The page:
7. Phoenix is confuced*. I believe you carefully noted the trading context and infused it with the MM and R/R aspects as well.

    dbphoenix went OT when he introduced a spurious topic that is NA.

    Stick with your approach and dicipline.

    * This is rarely used word for most and has a very narrow application.
  8. FireWalker,

    What's the whole story for you...

    Are you a one contract trader or are you trading via multiple contracts?

    When you say your trailing stops...

    Are you saying your position is at a profit and you've now moved your initial stop into a trailing stop?

    Do you have a re-entry signal?

    For example, you get Long @ 1111.00 and exit at your target of 1115.00 or exit at 1113.00 via your trailing stop being hit prior to reaching its goal of 1115.00

    Price goes sideways into a tight consolidation...bouncing up and down between 1115.00 and 1113.00

    You need to have a re-entry signal for situations like that if your worry about it taking off to the upside again way beyond the 1115.00 price level.

    Yesterday's strong uptrend is a great example.

    I saw a position trader go Long in ES @ 1133am est 1096.25 with a target of 1099.00

    ES hits it nicely...he promptly exit his position accordingly to his trading plan.

    ES then retraces back down slightly more than a point then powers back upwards to test the 1101.00 price level...

    Without him on board.

    No problem because he has a contingency plan (re-entry signal) and no signal was given.

    So he continues waiting...

    Later in the day around 2:39pm est his contingency plan kicks in and he enters again @ 1106.50

    His contingency plan calls for him to switch to a higher chart interval and manage the trade that way.

    He does and his target is 1112.00

    A target he gets.

    Simply, there's no conflict...

    Either you have a re-entry signal or you don't.

    If you have a specific trading plan for re-entry and no signal is given...

    Guess what...your on the sidelines watching no matter what the Index Futures do.

    However, if you do get a re-entry signal accordingly to your trading plan...

    Go for it.

    Do you have a contingency plan (re-entry signal)?

    "The greatest conflicts are not between two people but between one person and himself."--Garth Brooks

  9. I trade 1 contract and use pivot points, previous HLC, daily swing points, etc. as potential S/R.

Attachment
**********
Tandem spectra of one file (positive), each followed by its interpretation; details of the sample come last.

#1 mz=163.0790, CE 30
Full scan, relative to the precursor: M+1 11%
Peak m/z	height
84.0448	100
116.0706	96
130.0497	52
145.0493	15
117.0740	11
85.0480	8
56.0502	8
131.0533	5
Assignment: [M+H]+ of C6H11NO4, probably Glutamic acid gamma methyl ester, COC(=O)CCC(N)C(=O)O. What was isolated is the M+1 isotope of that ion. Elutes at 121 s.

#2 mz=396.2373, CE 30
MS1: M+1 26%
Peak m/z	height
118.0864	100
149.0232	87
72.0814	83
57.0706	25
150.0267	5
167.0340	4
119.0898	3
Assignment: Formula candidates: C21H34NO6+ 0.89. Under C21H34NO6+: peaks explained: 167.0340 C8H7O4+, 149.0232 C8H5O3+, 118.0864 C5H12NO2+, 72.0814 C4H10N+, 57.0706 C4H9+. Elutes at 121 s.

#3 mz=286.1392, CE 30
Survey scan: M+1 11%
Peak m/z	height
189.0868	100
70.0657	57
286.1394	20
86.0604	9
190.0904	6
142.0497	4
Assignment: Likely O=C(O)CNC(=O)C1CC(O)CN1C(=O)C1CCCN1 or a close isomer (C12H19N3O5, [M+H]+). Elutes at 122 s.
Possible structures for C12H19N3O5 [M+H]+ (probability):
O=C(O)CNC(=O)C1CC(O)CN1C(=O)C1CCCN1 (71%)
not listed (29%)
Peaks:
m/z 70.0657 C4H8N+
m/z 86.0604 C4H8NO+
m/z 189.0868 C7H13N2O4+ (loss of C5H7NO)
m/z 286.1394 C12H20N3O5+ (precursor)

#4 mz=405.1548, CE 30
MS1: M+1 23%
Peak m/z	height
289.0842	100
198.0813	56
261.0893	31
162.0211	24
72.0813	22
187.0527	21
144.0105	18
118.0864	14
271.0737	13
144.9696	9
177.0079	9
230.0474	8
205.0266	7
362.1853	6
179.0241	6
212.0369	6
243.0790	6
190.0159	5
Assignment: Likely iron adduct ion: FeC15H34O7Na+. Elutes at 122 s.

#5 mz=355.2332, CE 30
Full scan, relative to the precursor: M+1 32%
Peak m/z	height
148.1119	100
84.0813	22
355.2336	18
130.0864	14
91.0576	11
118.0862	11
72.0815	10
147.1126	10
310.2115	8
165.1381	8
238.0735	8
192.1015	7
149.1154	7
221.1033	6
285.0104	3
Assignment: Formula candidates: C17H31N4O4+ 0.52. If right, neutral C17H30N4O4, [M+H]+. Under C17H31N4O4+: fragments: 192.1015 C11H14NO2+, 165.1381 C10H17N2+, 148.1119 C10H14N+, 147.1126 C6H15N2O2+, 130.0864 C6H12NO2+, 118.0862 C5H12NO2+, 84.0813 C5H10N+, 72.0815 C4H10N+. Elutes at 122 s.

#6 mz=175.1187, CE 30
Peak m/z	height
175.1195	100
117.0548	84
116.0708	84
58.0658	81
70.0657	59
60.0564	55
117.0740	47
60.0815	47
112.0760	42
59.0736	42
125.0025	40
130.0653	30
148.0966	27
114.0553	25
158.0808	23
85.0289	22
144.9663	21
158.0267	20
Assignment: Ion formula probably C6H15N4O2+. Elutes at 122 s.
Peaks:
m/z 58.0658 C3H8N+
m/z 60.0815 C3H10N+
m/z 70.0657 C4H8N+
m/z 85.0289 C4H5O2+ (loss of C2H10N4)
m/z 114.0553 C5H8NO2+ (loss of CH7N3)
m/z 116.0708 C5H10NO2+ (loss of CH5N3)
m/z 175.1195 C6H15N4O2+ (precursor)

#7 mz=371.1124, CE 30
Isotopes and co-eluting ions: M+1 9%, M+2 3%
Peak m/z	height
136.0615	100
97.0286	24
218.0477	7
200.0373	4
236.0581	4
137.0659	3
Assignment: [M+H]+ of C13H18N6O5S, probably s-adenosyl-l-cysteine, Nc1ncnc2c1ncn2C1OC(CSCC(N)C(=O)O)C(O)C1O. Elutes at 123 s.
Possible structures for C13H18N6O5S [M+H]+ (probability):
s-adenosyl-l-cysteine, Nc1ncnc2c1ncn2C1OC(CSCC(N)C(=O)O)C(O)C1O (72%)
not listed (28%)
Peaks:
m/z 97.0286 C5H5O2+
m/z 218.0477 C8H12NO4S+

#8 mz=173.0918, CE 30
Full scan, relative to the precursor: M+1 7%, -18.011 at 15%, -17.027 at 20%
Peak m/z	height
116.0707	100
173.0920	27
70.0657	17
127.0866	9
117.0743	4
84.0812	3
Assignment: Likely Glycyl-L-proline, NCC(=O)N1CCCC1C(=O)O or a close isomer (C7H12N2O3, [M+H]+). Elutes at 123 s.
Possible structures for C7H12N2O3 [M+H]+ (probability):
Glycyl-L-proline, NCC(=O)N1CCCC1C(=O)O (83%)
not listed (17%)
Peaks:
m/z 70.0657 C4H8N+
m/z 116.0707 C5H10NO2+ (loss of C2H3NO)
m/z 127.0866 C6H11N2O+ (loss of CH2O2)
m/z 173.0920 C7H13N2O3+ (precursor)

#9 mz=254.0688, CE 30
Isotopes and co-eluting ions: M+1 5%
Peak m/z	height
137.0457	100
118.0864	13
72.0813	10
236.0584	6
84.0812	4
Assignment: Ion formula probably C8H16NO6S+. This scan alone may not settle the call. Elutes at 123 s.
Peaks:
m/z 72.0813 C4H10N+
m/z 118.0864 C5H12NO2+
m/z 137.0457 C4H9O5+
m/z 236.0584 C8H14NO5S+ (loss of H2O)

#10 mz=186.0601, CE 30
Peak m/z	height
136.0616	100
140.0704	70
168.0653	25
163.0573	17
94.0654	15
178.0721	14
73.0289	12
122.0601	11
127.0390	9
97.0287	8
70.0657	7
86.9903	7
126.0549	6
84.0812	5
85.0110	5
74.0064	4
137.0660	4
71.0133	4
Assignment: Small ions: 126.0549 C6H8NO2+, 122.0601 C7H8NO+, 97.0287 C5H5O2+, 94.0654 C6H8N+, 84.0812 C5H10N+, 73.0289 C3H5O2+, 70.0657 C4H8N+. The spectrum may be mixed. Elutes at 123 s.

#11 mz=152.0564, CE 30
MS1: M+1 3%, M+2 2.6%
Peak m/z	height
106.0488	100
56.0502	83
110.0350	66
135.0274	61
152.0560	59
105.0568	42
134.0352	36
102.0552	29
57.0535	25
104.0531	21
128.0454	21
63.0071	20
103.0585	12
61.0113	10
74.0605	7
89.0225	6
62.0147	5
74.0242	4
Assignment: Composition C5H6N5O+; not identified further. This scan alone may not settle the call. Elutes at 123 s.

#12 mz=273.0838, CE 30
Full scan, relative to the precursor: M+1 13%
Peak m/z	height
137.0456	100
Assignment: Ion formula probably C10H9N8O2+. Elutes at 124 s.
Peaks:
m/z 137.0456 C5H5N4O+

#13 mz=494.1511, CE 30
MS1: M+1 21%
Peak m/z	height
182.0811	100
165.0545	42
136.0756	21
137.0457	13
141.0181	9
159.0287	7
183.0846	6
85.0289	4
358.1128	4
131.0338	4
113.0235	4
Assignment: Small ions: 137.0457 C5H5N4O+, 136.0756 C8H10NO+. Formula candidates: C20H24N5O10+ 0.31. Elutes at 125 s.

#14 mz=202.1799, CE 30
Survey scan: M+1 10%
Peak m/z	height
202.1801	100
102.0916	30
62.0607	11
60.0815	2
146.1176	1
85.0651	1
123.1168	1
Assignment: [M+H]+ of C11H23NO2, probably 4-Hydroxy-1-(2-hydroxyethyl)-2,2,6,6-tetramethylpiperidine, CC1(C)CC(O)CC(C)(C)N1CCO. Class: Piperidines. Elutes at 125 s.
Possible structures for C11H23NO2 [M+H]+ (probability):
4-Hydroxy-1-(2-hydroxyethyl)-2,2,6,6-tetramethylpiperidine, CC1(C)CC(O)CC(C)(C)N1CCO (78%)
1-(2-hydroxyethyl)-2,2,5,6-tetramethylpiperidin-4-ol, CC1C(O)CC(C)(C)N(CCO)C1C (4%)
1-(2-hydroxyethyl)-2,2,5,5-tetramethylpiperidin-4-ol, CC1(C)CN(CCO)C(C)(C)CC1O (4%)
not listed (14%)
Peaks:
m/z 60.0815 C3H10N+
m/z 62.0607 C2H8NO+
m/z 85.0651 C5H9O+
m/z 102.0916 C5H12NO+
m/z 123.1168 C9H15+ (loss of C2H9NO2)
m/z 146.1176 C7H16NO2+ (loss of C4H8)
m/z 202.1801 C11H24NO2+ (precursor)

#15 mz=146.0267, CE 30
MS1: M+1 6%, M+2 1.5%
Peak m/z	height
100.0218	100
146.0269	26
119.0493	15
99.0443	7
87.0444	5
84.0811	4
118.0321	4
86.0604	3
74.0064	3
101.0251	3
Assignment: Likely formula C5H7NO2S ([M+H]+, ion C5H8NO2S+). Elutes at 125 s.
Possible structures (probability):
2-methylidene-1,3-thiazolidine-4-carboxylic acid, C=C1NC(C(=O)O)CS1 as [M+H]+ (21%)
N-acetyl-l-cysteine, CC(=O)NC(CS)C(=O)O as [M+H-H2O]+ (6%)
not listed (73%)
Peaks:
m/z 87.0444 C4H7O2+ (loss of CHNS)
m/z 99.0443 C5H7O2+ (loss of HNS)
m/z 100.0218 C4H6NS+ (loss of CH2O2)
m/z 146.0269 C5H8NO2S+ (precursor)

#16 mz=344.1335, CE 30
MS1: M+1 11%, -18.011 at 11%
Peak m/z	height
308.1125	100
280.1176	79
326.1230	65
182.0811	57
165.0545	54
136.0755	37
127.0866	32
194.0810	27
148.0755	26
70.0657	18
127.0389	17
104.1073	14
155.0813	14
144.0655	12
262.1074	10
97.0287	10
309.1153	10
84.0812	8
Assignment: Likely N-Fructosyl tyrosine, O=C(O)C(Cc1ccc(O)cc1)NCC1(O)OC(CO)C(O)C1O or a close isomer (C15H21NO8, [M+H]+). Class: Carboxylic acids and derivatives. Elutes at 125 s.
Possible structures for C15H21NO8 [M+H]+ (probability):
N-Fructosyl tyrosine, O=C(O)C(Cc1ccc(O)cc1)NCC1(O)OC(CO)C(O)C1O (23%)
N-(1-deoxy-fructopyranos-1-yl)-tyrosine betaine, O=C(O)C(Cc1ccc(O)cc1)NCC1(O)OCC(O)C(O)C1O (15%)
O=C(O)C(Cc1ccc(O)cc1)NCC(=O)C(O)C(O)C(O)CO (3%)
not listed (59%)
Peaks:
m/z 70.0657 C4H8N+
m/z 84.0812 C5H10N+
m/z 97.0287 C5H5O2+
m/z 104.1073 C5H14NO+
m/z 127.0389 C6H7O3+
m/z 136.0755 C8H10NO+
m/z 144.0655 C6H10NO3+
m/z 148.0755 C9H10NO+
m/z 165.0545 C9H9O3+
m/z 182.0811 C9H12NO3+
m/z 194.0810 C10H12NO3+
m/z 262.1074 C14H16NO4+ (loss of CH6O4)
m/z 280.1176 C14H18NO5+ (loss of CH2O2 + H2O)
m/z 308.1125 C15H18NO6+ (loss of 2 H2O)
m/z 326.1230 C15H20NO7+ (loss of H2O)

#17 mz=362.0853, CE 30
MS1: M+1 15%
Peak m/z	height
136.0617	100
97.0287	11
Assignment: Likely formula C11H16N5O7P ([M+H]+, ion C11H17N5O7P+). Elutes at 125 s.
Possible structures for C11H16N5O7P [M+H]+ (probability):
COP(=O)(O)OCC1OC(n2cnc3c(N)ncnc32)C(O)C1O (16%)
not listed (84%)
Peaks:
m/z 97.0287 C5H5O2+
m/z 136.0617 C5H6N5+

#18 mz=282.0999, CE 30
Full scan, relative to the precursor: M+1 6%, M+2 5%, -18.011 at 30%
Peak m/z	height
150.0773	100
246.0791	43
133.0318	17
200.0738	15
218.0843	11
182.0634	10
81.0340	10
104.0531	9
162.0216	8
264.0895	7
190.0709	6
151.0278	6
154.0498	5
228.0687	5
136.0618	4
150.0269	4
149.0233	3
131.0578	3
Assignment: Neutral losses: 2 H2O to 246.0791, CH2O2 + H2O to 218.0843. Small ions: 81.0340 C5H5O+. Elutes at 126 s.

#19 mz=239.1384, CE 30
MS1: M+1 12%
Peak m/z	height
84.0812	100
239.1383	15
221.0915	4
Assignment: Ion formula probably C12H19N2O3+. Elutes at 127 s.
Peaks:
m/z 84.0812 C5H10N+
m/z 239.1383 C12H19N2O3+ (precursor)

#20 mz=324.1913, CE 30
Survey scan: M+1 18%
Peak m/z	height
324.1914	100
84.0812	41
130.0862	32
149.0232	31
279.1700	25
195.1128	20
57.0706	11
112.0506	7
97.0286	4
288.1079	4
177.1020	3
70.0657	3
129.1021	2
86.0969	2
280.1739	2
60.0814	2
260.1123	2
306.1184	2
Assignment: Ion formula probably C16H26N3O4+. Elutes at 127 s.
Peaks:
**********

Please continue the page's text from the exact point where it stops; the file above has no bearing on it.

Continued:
Entry is divergence OR a reversal candlestick formation near one of these #'s on the 70 tick chart. It doesn't have to be perfect, just the gist of a reversal in the direction of a longer term trend. (Volume has to look right for the day as well. eg. if going long, the accumulation better not be distributed yet.)

    Entry can also be a continuation signal on the 70 without div. eg. CCI on the 70 tick chart shows signs of reversing to the long sde when the 350 tick is still on an uptrend. (ie. a pullback on the 350.)

    Reversal setup could also be div on the 350 at a # with some sort of entry signal on the 70 (candle, div, or continuation CCI pattern)

    Initial stop is the recent swing and I try to keep it at 1 pt ES.

    Those seem to be a good entries (filtered to not stand in front of strong trends by knowing where price is in relation to previous day's range and trading with the 34 SMA). And it provides lots of signals so I'm having trouble discerning which trend I should be on once entry on the 70 is good. Target out at a pivot # or S/R? Exit at the first sign of weakness on the 70 tick? Stand back and wait for weakness on the 350 tick? Or sometimes the volume pattern is great and it hasn't been distributed yet, so just hang on regardless what price does? There is a synchronicity between entry and exit I don't yet understand.

    Exits are the problem.

    The target at the next pivot or S/R # is very frequently touched (and usually immediately reverses for a moment). So grabbing the extension of that move is tempting. But I have a strong desire to hold so I frequently cancel that exit order.

    Sometimes price consolidates and punches through the #, but other times, that's the swing high or low. How do you make that determination? Should you read the character of the approach to S/R to decide? Trailing stops usually get you out about even. The only exit I have no conflict with is the parabolic distribution. Those are great.

    So you're probably right that I don't know if I'm a scalper or a swing trader. But how does one know? I like to hold but the ES rarely trends nicely so it seems better to exit at those targets and re-enter. I'm likely attempting perfectionism here too. Is what I describe scalping or swing trading?
  10. I'm not suggesting this, but if you posted a print, then it would be easy to see your intent to use the approach you describe. A marked up chart would do fairly well as well.

    I don't do stuff the way you do but some people here might be able to use the info to advantage to post to you.
    #10     May 26, 2004